By owning that I choose this or that, I give myself the power to change those choices to ones that support me. And when I am taking care of me, I am a better friend to you, too.

How have I changed from denying my choice to choosing to act on what I want?

© Pam Guthrie 2014 all rights reserved 11/03/2014

Wednesday, October 29, 2014

Semantics: Friend or Foe

Semantics: Friend or Foe

Semantics. Attitudes. Thinking about these a lot lately. How the higher the quality of our semantics, and the better our attitudes, the better our quality of life. Judgment fits in there, too. Stuff that happens is neutral until we put our judgment on it, and then, whammy. Judgment isn’t Truth, it’s an opinion, and that means we can change our minds about it.

Semantics is, simply put, the meanings we attach to words. When we use words, we have feelings about them. In fact, some researchers say that we have an emotional response to every single thought we think, even the unconscious ones.

If I want to improve the quality of my life, I need to pay attention to my semantics. For example, as I am flowing with this chemo stuff, I do not feel like a warrior. When I am a warrior, I need an enemy, and creating an enemy gives that enemy power. My power. Ha! I wanna keep my power, thank you very much. I certainly don’t wanna give it to a disease or to symptoms.

I know a lot of people disagree with me on that one. I think they think that the word “warrior” sounds fierce and tough. For me, it’s not a positive, as long as I have to have an enemy.

Additionally, I do not feel like a survivor, even though I was hours away from death. I thrive. I thrive in my spirit, in my relationships. I thrive in my thoughts. I thrive in my choices.

I choose to use other words than “pain.” Pain has a lot of negative associations for me. It is a rich, full word that I have used to describe everything from self-harm to bad back problems to broken hearted misery to being batshit crazy. Using this word for me is very low vibrations. I like high vibrations.

Why do I choose to be happy? How do I choose to be content? What makes me feel peaceful?

As I am flowing with this chemo stuff, I have opportunities every day to choose to use high vibrational language that makes me feel strong and competent, capable and loving. I use the phrase, “This, too, shall pass.” and choose to relax into whatever is going on.

When I remember that whatever is happening isn’t inherently good or bad, but what I choose to make of it, I have power. I have choice. This is simply experience. I choose to flow with it, or resist it. Resisting takes effort, flowing takes wisdom. Uh oh, did I say that? Kinda judgmental, but I will let it stand.

Being happy generates energy. Being miserable uses energy. Using low vibrational words brings us down. Using high vibrational words raises us up. Having an attitude of positivity keeps us moving in ease. Having an attitude of negativity mires us in many ways.

There are days when I can barely get out of bed. When I am being negative, I feel lazy, worthless, and then I get depressed. When I remember I have choice, I choose to enjoy a soft day of snoozing and reading, video games, movies, dozing, cat patting, and other lovely indulgences. I feel respectful of my being. I love my company. The only difference between the two is my attitude and judgment.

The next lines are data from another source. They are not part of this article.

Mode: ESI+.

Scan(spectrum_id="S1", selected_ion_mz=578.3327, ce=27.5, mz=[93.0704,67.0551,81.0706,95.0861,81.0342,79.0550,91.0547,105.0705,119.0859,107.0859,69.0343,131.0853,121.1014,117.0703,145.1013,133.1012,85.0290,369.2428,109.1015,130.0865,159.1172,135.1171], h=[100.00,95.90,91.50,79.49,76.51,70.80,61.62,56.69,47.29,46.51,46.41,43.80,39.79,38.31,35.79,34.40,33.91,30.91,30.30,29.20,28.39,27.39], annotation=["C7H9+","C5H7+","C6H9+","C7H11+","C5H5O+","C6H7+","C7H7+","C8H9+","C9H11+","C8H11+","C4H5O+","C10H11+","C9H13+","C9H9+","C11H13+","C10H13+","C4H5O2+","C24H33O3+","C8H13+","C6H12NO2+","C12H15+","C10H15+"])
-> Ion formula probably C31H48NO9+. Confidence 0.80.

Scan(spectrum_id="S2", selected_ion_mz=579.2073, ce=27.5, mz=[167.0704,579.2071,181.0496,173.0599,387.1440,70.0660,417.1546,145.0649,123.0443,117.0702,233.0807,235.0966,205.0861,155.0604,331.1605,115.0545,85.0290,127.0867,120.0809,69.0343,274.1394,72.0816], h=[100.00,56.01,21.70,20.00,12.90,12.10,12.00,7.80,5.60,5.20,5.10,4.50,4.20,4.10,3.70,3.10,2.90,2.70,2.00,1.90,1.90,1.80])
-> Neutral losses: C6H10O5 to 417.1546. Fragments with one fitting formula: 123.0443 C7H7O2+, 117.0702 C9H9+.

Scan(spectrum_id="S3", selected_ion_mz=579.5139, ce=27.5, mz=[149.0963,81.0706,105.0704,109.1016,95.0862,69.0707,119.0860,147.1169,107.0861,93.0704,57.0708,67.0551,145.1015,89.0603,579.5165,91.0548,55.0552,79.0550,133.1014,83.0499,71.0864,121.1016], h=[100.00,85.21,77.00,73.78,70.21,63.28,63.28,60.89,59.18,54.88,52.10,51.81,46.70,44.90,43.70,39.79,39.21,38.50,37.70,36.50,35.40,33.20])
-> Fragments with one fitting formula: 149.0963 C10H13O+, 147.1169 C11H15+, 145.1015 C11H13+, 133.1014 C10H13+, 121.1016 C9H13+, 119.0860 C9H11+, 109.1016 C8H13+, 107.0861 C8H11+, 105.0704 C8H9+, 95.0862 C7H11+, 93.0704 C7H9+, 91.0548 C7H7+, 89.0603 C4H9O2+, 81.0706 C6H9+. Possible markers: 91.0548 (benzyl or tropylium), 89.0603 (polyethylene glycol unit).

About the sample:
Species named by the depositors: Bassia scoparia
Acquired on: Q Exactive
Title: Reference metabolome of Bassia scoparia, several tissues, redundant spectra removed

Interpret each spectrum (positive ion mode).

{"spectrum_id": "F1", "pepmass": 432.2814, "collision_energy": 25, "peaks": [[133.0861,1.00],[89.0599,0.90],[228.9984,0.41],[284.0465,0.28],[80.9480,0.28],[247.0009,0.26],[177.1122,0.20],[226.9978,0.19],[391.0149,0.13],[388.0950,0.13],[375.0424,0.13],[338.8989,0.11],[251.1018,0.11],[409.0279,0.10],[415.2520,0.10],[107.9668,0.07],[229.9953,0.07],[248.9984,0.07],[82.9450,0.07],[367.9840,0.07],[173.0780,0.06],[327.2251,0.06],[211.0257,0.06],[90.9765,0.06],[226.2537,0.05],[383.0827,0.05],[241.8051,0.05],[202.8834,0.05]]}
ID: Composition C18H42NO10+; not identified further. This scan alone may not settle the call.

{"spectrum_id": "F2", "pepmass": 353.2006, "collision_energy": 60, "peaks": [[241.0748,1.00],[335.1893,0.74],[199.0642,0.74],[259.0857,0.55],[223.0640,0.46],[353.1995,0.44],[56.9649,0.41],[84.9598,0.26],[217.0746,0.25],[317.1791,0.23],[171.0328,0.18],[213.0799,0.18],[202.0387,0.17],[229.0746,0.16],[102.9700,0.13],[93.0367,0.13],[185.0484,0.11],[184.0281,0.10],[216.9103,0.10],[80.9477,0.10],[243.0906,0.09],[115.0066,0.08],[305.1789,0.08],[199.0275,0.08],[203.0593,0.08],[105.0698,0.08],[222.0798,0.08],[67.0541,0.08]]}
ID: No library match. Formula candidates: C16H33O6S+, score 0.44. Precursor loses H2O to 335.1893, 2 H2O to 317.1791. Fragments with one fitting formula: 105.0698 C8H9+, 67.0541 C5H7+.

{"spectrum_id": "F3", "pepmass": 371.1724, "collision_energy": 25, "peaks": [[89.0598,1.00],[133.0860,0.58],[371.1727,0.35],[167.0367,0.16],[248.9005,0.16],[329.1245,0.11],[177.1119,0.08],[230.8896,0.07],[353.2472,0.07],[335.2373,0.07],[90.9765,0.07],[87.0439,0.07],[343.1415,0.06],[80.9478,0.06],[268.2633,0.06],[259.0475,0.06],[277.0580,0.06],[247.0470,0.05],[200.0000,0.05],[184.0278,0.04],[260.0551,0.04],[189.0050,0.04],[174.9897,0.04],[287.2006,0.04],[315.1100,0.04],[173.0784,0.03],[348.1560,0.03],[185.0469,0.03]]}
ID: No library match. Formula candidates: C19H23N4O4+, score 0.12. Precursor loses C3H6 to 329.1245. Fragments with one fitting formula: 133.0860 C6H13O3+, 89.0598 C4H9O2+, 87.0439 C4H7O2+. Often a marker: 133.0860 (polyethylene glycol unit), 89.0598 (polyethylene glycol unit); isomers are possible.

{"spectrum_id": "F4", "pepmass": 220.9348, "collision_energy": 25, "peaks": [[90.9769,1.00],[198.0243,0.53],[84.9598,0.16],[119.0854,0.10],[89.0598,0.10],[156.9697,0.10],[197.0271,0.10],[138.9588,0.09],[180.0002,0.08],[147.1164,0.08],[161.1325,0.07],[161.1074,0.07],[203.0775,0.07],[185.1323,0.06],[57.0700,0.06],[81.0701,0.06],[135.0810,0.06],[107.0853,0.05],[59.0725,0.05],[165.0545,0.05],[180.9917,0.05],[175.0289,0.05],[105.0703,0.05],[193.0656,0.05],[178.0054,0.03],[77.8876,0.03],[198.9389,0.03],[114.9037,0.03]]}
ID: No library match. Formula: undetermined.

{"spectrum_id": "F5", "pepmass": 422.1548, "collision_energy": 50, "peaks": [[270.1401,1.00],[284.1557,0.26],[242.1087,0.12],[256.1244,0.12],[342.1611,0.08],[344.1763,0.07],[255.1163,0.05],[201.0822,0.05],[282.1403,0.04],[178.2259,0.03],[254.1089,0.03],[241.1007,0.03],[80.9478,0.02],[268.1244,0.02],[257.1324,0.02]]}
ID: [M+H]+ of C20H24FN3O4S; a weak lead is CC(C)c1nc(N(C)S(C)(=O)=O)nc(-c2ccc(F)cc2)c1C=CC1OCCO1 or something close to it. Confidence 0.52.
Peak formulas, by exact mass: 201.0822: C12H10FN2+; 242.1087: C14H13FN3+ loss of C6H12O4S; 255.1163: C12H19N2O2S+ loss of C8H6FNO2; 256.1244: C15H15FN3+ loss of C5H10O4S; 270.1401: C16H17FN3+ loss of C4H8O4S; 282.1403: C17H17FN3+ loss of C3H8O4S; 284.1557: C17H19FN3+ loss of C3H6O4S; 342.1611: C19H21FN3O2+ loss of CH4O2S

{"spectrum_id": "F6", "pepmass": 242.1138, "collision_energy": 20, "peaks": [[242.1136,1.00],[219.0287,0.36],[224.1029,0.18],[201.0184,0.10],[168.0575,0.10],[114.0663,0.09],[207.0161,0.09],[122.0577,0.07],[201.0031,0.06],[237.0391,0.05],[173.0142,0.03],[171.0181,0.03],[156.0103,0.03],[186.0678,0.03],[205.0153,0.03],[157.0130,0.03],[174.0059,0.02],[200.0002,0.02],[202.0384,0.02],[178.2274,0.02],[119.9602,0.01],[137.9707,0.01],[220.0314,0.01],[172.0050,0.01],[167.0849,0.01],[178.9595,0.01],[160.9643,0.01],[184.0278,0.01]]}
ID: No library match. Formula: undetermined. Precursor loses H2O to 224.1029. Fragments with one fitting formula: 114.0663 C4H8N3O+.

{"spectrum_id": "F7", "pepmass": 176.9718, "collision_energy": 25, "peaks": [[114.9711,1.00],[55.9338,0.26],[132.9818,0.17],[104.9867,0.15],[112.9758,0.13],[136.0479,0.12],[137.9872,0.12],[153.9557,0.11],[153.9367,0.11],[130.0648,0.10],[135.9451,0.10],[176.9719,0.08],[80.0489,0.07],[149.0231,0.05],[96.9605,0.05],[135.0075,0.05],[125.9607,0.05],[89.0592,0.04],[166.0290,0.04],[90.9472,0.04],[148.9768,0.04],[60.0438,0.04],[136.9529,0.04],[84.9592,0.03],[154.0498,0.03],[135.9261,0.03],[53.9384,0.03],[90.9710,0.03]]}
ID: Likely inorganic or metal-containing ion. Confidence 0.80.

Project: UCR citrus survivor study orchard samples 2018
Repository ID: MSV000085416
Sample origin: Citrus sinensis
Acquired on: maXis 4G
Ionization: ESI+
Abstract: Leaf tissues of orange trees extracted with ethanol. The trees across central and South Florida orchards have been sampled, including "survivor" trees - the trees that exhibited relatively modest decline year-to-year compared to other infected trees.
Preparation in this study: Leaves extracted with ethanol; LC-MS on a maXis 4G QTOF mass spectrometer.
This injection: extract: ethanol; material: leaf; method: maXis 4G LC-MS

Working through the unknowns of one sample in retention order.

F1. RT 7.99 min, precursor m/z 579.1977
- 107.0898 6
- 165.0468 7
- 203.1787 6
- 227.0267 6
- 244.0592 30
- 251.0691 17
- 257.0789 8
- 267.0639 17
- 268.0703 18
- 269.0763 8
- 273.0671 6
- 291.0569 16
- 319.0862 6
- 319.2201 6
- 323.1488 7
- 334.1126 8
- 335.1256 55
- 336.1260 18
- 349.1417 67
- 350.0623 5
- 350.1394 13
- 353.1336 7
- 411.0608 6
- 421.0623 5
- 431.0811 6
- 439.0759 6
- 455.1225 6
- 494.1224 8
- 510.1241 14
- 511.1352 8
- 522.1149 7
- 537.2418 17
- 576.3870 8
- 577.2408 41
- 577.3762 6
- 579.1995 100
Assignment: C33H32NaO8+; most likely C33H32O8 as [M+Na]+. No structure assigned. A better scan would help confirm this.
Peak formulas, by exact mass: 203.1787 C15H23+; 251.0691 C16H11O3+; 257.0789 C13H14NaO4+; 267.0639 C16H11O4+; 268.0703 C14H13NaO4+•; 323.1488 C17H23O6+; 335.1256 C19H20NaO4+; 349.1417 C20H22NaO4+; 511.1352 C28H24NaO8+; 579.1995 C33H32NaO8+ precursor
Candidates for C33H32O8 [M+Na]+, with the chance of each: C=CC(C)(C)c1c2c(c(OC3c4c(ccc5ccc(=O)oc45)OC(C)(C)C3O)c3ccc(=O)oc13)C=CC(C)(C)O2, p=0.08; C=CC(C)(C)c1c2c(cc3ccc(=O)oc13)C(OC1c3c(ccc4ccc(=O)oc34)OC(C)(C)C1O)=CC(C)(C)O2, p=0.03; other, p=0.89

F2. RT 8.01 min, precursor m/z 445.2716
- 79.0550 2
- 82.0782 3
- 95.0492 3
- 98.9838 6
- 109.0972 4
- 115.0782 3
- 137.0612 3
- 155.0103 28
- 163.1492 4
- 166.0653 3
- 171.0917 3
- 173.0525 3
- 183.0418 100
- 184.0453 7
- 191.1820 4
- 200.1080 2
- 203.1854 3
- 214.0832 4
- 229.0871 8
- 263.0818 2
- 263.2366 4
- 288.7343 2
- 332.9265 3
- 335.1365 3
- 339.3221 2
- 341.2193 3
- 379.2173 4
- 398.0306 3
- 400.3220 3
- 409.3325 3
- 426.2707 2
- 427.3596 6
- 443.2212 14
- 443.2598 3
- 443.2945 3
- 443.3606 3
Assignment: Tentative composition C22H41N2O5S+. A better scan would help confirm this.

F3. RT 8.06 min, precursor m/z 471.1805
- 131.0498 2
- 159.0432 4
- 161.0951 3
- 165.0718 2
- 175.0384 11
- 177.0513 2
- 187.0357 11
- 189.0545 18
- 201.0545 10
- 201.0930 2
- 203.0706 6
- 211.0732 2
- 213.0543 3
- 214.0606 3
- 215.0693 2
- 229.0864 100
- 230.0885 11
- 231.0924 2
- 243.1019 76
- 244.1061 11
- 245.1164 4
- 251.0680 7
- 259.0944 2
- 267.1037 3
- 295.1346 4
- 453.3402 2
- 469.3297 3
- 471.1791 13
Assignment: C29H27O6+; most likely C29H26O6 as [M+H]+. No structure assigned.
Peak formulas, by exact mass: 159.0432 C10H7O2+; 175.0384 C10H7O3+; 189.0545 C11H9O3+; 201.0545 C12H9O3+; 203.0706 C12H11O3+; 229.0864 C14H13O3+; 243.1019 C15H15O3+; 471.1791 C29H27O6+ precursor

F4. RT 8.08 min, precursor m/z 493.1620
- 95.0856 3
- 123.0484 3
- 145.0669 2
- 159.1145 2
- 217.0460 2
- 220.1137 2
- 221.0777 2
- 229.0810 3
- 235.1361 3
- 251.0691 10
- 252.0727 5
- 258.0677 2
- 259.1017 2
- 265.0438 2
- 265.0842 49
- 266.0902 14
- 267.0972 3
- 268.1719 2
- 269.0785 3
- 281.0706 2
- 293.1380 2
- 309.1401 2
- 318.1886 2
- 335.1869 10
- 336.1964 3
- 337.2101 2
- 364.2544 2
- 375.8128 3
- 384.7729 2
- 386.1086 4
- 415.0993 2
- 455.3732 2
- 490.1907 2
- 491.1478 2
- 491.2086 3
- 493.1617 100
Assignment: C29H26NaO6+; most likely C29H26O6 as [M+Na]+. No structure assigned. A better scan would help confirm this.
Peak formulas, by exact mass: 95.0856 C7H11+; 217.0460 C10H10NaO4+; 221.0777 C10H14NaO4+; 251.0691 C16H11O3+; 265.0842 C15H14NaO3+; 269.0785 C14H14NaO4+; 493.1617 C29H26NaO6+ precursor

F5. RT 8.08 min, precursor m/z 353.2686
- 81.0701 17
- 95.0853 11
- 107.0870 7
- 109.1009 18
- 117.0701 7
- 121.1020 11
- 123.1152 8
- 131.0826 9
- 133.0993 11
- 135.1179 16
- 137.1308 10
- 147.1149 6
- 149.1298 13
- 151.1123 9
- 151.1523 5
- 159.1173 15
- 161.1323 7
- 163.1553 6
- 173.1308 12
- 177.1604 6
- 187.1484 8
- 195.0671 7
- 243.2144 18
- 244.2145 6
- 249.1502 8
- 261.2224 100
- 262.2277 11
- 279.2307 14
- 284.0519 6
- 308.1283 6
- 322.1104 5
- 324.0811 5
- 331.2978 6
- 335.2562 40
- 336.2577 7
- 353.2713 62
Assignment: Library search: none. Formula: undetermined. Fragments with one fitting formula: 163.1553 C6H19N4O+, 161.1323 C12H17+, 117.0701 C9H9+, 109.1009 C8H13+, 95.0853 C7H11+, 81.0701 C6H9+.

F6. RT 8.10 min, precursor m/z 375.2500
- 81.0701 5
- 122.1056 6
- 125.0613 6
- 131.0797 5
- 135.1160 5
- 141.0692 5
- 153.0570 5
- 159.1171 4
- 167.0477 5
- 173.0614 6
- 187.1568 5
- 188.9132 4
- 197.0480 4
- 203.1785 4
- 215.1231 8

When I notice language I use that brings me down, I modify it. I find words that might be completely neutral for you, but that make me feel awful. I do what I can to stop using them.

How have I changed from being my own downer to choosing to elevate my being?

© Pam Guthrie 2014 all rights reserved 10292014

Saturday, October 18, 2014

Banishing the Monsters in the Basement

Banishing the Monsters in the Basement

What follows will be a bit challenging. You know I like to warn you about that.

Here’s the thing. I get this life. I don’t know about reincarnation, or afterlife, or anything like that, so until I have proof, I get this life.

The first chunk of it was deeply challenging. As a kid, I would ask my adults to tell me about their childhoods, wanting to find some common ground maybe, or some compassion for them, and mostly the answer I got was, “I don’t remember.”

I decided that I would remember. I practiced remembering. Seriously. I would be in the middle of doing something and say to myself, “remember this.” I buried the memories of a lot of trauma and abuse, but I still had access to a lot of my childhood play, and friends, and school, and home.

When I got into therapy, I processed a lot of those memories, and more that came up, and little by little I released a lot of trauma, a lot of emotional angst and pain and terror.

I get this life.

How do I want to live it? Do I want to live it at the mercy of old, unconscious crap that forces me into behaviors and beliefs that leave me feeling like I don’t like me, I don’t like what I do, I don’t like you? Feeling like there is something wrong with me, feeling crappy in general?

I don’t.

Why do I choose to examine my life? Why do I choose to be positive? Why do I choose to let go the trauma of my past? Why do I look at my past with courage and compassion?

I hear people say that they did some therapy, and that’s enough. Are you happy? Are you content and satisfied with the quality of your life? Do you still have emotional issues that grab you by the throat and throw you to the ground?